4. Next Flight ($2.99). Let’s say you’re at JFK Airport and your flight to San Francisco is delayed or canceled. What do you do? Go to this app, type in the city-pair and it will tell you what airlines have the next flights going there. Call your airline (using the Flight Sites app for the phone number), give them the options and voila-you’re on your way, while the rest of the crowd is standing around the gate agent desk praying they get on a flight.
  5. FareCompare. This app gives you real-time air fare alerts from the city of your choice.  As of this morning at 10:08, I can go to Boston for $107.  It will let you post the fare you found on your favorite social media outlet.  It will even take you right to Orbitz to book the flight.

So what apps am I missing? What travel apps are on your smartphone?

Hotel Review: Fairfield Inn & Suites North, Atlanta Airport

19 Apr

I recently went to Atlanta to work on a series of stories about Delta and Hartsfield-Jackson Atlanta International Airport. I usually love to stay at the Renaissance for the fantastic views of ATL’s runways, but that wasn’t in the budget for this trip, so I ended up at the Fairfield Inn & Suites North Atlanta Airport. The hotel has a free shuttle that goes to and from the airport.  They will also give you a lift to local restaurants and to Delta headquarters, eliminating the need to rent a car.

I love a hotel room that offers good value for the money ($104 a night), and this one hits the mark. I was allowed to check in early, and the clerk alerted me that the water was off due to a water main break about a 1/2 mile away from the hotel; he also apologized for the inconvenience.  I got a call letting me know that the water was back on, again , with an apology.

This is a very clean and Spartan-chic stylish hotel that smelled of lemon furniture polish.  My room had a nice sized bathroom with an oversized shower, basic soap/shampoo/conditioner and a hair dryer.

I asked for a King bed, but got two doubles.  But it was fine, because the bed was really comfortable, with a nice duvet and my beloved foam pillows.  I loved the 32-inch LG flat-screen TV, and it had a swivel that allowed me to watch from the desk, the bed and the far side of the room while ironing.  But I wish they had one of those iPod docking station alarm clocks rather than the old-school digital one next to the bed.

The desk was large enough to handle my laptop and all my digital equipment.  There were plenty of plugs, but you did have to crawl under the desk to get them.  The chair was ergonomic and very comfortable. And the lamp desk was a nice touch.  And thank you, Fairfield Inn, for the free wifi.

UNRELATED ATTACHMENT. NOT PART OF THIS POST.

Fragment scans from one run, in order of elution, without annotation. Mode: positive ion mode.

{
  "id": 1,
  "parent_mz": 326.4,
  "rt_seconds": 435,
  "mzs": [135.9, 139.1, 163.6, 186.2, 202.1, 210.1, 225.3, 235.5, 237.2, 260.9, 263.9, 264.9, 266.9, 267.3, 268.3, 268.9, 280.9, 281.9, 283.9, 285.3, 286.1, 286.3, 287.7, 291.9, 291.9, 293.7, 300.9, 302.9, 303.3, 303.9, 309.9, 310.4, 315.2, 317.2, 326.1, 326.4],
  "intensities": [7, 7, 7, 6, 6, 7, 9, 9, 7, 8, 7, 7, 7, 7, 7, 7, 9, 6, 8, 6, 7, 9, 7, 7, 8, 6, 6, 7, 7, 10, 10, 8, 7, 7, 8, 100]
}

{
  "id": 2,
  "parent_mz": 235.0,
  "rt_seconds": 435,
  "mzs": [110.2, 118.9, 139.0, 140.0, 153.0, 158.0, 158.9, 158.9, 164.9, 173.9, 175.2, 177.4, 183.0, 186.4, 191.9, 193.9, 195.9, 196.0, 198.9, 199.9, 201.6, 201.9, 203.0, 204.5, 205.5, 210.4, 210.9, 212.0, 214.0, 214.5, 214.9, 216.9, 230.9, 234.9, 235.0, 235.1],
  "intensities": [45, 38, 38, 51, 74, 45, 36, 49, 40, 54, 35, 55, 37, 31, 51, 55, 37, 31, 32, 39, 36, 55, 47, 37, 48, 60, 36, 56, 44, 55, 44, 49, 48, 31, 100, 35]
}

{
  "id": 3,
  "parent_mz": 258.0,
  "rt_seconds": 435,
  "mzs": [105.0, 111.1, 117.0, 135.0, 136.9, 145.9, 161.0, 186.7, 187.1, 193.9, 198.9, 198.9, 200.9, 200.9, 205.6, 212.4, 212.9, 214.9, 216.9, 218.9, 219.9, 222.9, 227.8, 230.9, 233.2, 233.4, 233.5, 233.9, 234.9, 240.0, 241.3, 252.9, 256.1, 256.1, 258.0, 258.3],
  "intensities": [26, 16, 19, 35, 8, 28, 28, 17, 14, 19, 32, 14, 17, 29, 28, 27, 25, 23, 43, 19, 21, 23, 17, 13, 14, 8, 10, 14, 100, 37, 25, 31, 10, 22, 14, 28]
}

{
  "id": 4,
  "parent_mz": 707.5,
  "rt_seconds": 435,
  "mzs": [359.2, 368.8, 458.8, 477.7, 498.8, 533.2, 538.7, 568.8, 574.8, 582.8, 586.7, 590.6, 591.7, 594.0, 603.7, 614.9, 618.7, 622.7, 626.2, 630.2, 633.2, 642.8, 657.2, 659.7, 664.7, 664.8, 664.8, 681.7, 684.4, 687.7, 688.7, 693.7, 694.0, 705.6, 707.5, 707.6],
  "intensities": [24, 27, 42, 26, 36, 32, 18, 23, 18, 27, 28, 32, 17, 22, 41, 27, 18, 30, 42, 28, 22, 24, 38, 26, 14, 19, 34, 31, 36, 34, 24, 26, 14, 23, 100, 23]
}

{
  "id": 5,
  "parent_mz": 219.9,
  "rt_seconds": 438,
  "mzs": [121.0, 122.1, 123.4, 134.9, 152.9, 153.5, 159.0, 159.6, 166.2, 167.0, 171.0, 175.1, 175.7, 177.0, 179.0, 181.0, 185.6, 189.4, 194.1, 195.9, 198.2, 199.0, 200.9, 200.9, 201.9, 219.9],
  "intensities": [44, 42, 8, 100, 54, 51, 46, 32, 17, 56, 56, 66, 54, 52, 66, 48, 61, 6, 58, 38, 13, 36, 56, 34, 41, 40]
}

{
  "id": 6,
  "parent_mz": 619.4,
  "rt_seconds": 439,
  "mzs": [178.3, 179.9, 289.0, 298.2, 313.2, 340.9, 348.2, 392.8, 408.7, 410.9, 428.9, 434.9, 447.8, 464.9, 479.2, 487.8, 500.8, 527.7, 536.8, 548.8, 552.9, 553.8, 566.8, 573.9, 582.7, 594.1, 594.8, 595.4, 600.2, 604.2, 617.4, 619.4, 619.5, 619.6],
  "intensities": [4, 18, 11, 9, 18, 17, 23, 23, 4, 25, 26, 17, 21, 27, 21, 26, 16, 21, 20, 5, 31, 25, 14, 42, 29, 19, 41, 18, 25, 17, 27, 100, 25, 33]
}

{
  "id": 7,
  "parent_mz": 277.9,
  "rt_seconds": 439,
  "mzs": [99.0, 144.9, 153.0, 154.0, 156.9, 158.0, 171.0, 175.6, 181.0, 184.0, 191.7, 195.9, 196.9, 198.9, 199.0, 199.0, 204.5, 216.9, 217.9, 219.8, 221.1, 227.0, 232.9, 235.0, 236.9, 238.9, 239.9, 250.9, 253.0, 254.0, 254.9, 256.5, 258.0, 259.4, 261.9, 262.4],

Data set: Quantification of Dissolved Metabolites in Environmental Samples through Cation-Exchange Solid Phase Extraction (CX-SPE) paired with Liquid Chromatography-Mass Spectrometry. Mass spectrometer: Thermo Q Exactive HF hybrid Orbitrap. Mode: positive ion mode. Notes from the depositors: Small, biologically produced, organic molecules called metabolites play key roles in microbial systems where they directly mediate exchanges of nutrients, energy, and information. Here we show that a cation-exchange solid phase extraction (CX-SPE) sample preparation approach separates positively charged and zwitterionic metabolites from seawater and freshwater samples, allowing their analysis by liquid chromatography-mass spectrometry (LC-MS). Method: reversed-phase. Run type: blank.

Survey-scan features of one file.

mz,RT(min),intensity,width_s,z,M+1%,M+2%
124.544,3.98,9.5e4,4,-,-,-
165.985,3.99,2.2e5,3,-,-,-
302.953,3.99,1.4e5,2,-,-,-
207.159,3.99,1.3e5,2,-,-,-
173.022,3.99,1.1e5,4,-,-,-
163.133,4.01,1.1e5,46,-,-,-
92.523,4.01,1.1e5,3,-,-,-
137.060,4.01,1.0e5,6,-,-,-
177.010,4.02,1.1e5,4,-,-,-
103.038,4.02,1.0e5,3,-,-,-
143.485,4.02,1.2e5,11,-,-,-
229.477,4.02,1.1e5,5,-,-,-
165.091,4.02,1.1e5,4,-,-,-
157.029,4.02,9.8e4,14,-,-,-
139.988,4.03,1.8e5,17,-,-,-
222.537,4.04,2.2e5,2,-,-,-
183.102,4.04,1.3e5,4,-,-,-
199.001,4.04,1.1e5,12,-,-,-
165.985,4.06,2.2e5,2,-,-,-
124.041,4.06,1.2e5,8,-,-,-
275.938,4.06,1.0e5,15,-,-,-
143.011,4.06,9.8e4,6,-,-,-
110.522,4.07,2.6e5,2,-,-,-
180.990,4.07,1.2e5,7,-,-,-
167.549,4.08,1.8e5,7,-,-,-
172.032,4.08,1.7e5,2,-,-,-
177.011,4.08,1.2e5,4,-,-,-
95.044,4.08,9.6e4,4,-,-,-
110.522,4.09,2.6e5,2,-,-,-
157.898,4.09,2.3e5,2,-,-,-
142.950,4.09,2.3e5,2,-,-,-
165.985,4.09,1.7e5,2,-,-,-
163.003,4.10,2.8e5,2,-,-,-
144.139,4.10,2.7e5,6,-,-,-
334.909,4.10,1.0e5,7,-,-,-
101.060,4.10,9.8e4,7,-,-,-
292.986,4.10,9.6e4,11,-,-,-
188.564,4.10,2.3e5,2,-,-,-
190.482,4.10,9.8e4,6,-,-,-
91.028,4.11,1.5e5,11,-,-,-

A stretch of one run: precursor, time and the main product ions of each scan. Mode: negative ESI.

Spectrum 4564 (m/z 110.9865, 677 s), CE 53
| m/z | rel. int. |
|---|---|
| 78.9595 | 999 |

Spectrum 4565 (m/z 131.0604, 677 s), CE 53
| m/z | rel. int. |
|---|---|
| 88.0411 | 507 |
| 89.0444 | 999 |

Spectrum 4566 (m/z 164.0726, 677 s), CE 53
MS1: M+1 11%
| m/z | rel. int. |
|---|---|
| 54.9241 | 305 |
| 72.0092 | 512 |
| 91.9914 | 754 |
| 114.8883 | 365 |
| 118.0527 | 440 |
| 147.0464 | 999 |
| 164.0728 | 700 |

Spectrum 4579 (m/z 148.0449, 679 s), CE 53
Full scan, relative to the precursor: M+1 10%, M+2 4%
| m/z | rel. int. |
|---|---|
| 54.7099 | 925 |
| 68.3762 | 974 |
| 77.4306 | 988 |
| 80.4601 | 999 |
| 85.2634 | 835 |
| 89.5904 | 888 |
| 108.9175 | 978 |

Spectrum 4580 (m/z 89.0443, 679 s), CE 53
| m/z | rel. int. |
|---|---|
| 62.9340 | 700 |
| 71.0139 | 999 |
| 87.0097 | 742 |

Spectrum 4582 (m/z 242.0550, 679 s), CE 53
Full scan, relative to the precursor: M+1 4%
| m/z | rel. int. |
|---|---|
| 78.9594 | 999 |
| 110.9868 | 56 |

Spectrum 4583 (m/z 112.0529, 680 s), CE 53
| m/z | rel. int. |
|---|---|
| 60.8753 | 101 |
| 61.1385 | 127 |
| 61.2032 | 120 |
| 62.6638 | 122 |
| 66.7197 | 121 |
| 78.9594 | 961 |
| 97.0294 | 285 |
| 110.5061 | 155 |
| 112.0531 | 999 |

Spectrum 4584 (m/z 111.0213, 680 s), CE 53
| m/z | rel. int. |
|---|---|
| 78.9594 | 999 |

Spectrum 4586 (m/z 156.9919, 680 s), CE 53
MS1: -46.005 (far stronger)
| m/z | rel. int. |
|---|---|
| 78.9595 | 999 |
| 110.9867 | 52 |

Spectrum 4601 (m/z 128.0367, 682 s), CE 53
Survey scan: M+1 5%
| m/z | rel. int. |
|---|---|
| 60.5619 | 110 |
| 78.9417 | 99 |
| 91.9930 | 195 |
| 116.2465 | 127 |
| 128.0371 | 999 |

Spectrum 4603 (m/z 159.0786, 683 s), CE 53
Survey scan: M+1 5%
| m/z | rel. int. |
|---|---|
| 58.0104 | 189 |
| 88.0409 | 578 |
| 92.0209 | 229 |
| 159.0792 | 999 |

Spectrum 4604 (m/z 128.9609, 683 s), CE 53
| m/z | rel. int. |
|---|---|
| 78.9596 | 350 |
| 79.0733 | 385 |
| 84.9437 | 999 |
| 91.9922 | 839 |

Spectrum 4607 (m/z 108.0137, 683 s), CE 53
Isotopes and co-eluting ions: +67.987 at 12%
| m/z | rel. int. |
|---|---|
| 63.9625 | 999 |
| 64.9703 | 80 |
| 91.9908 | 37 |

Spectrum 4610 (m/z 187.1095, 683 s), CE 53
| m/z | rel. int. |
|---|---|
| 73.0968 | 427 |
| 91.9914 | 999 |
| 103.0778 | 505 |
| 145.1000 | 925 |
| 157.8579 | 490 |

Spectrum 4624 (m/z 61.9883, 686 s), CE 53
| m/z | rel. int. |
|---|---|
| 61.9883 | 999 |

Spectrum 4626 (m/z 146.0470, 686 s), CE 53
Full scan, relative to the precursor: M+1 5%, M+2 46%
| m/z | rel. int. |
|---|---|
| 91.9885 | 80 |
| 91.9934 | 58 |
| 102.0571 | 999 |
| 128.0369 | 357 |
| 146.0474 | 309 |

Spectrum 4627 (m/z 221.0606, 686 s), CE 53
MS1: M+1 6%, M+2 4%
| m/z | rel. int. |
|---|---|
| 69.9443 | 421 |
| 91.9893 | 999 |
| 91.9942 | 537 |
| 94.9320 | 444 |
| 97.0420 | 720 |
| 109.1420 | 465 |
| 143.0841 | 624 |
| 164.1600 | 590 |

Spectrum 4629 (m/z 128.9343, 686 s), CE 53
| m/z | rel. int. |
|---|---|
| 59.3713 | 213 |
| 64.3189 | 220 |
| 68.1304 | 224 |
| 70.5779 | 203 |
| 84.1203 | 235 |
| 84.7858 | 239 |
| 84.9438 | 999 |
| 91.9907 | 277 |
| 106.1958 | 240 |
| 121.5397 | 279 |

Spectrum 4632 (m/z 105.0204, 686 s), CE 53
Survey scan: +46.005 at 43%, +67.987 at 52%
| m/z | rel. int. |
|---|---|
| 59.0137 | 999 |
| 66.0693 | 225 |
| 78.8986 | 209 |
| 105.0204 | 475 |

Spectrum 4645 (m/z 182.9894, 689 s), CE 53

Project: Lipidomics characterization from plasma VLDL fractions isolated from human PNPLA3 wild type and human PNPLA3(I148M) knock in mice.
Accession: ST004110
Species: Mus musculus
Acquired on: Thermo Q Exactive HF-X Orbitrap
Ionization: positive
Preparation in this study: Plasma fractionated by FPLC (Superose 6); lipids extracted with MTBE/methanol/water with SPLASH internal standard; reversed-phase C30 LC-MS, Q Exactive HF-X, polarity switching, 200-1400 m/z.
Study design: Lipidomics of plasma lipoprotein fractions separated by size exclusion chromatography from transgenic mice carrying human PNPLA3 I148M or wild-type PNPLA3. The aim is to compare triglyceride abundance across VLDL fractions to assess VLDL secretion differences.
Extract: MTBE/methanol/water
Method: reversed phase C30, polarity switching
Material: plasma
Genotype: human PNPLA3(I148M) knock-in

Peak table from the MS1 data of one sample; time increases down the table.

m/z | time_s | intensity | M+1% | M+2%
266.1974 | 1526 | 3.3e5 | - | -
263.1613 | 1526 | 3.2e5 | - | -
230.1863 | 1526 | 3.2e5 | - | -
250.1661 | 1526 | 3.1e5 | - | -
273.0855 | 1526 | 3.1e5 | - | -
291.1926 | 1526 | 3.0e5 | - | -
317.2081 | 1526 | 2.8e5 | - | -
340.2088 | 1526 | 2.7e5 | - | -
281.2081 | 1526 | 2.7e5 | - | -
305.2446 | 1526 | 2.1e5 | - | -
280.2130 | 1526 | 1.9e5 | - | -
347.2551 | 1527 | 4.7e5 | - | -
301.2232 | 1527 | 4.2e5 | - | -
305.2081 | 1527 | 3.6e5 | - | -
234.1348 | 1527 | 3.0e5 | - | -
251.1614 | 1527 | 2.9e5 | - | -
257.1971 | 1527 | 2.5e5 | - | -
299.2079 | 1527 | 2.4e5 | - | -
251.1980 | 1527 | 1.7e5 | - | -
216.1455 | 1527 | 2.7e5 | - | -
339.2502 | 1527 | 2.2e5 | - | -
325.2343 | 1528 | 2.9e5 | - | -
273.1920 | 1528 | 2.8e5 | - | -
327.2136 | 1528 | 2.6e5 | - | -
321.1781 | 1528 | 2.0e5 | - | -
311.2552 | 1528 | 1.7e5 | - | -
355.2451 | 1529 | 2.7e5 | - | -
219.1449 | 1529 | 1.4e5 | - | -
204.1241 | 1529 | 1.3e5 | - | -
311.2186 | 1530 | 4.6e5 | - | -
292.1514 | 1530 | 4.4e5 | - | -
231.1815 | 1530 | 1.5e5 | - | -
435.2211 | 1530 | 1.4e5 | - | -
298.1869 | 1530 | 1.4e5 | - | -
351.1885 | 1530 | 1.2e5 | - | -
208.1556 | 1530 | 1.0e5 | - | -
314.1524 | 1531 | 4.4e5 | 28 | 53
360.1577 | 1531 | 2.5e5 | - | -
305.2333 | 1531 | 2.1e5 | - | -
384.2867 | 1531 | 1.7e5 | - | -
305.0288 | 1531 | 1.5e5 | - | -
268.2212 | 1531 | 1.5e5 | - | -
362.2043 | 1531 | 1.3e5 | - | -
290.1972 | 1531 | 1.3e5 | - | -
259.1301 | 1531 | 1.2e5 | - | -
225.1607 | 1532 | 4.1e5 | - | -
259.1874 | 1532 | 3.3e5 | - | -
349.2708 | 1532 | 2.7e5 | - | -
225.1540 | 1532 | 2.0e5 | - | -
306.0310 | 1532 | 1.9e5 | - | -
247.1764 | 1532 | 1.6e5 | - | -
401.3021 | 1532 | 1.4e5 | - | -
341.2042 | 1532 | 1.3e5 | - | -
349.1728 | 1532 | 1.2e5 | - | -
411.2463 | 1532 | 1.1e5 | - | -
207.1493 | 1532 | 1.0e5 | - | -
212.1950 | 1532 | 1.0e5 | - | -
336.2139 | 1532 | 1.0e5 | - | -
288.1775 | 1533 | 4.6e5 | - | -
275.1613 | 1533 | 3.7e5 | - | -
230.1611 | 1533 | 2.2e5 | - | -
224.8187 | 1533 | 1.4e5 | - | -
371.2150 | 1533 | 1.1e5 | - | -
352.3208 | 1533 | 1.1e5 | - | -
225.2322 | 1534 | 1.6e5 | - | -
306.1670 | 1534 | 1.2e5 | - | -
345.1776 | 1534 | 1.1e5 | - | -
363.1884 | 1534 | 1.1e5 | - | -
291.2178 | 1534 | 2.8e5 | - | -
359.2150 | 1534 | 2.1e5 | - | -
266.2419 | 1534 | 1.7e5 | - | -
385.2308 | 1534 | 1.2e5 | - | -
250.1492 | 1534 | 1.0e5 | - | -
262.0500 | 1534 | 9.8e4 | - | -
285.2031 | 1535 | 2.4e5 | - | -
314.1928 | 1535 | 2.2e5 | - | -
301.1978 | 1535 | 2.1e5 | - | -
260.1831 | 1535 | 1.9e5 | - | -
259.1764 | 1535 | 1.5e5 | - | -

Not only did I get a coffee maker, but I had a microwave and a nice sized fridge in my room, which I used for my free bottled water. The hotel also served a free breakfast, with choices including waffles, egg/sausage, egg/ham and egg/bacon breakfast sandwiches, Quiche, cereal, muffins, toast, english muffins and fresh fruit.  There was also three juices, coffee and assorted teas.  I had the egg/sausage sandwich, which was quite tasty.

The staff was very friendly, greeting me by name and inquiring  about how I was doing (I just love the manners in the South).  And the general manager came over, introduced herself and asked me questions about my stay and her staff.  I would recommend this hotel, and the reviewers at Trip Advisor agree, giving the facility 4.5 out of 5 stars.

Random Aviation Photo

18 Apr

Last May, I was invited to Chicago O’Hare for the unveiling of new first class seats and meals on American Eagle’s fleet of larger regional jets.  We boarded this Eagle Bombardier CRJ700, which had a small metal bridge between the aircraft and the jetbridge.  As I was going aboard, I saw this shot and took the picture.  Enjoy!!

American Eagle CRJ700 at Chicago O'Hare

My Top 5 Interesting Aviation Stories Of The Week

15 Apr

Between Aviation Week’s MRO Americas show in Miami and a quick trip to Atlanta for an airports cover story I’m working on, the week was hopping.  And while I didn’t find many must-read stories, I did find some that I found interesting, so I’m here to share.

  1. My Aviation Week colleagues did a great job covering the MRO Americas show, and I urge you to check out their work, here. I would be remiss if I didn’t put in a plug of our team’s coverage of the 27th annual National Space Symposium.
  2. This story in the New York Times on the renovation of San Francisco International Airport’s Terminal 2 makes me long for the days when I was still on the airports beat.  SFO is my original hometown airline, and they took an old, 1950s drab international terminal that had been shuttered for a decade and turned it into a glamorous, environmentally friendly facility that the city can be proud of.  And did I mention it has FREE  wi-fi and 350 power outlets? Cranky Flier offers his thoughts on the “new” terminal.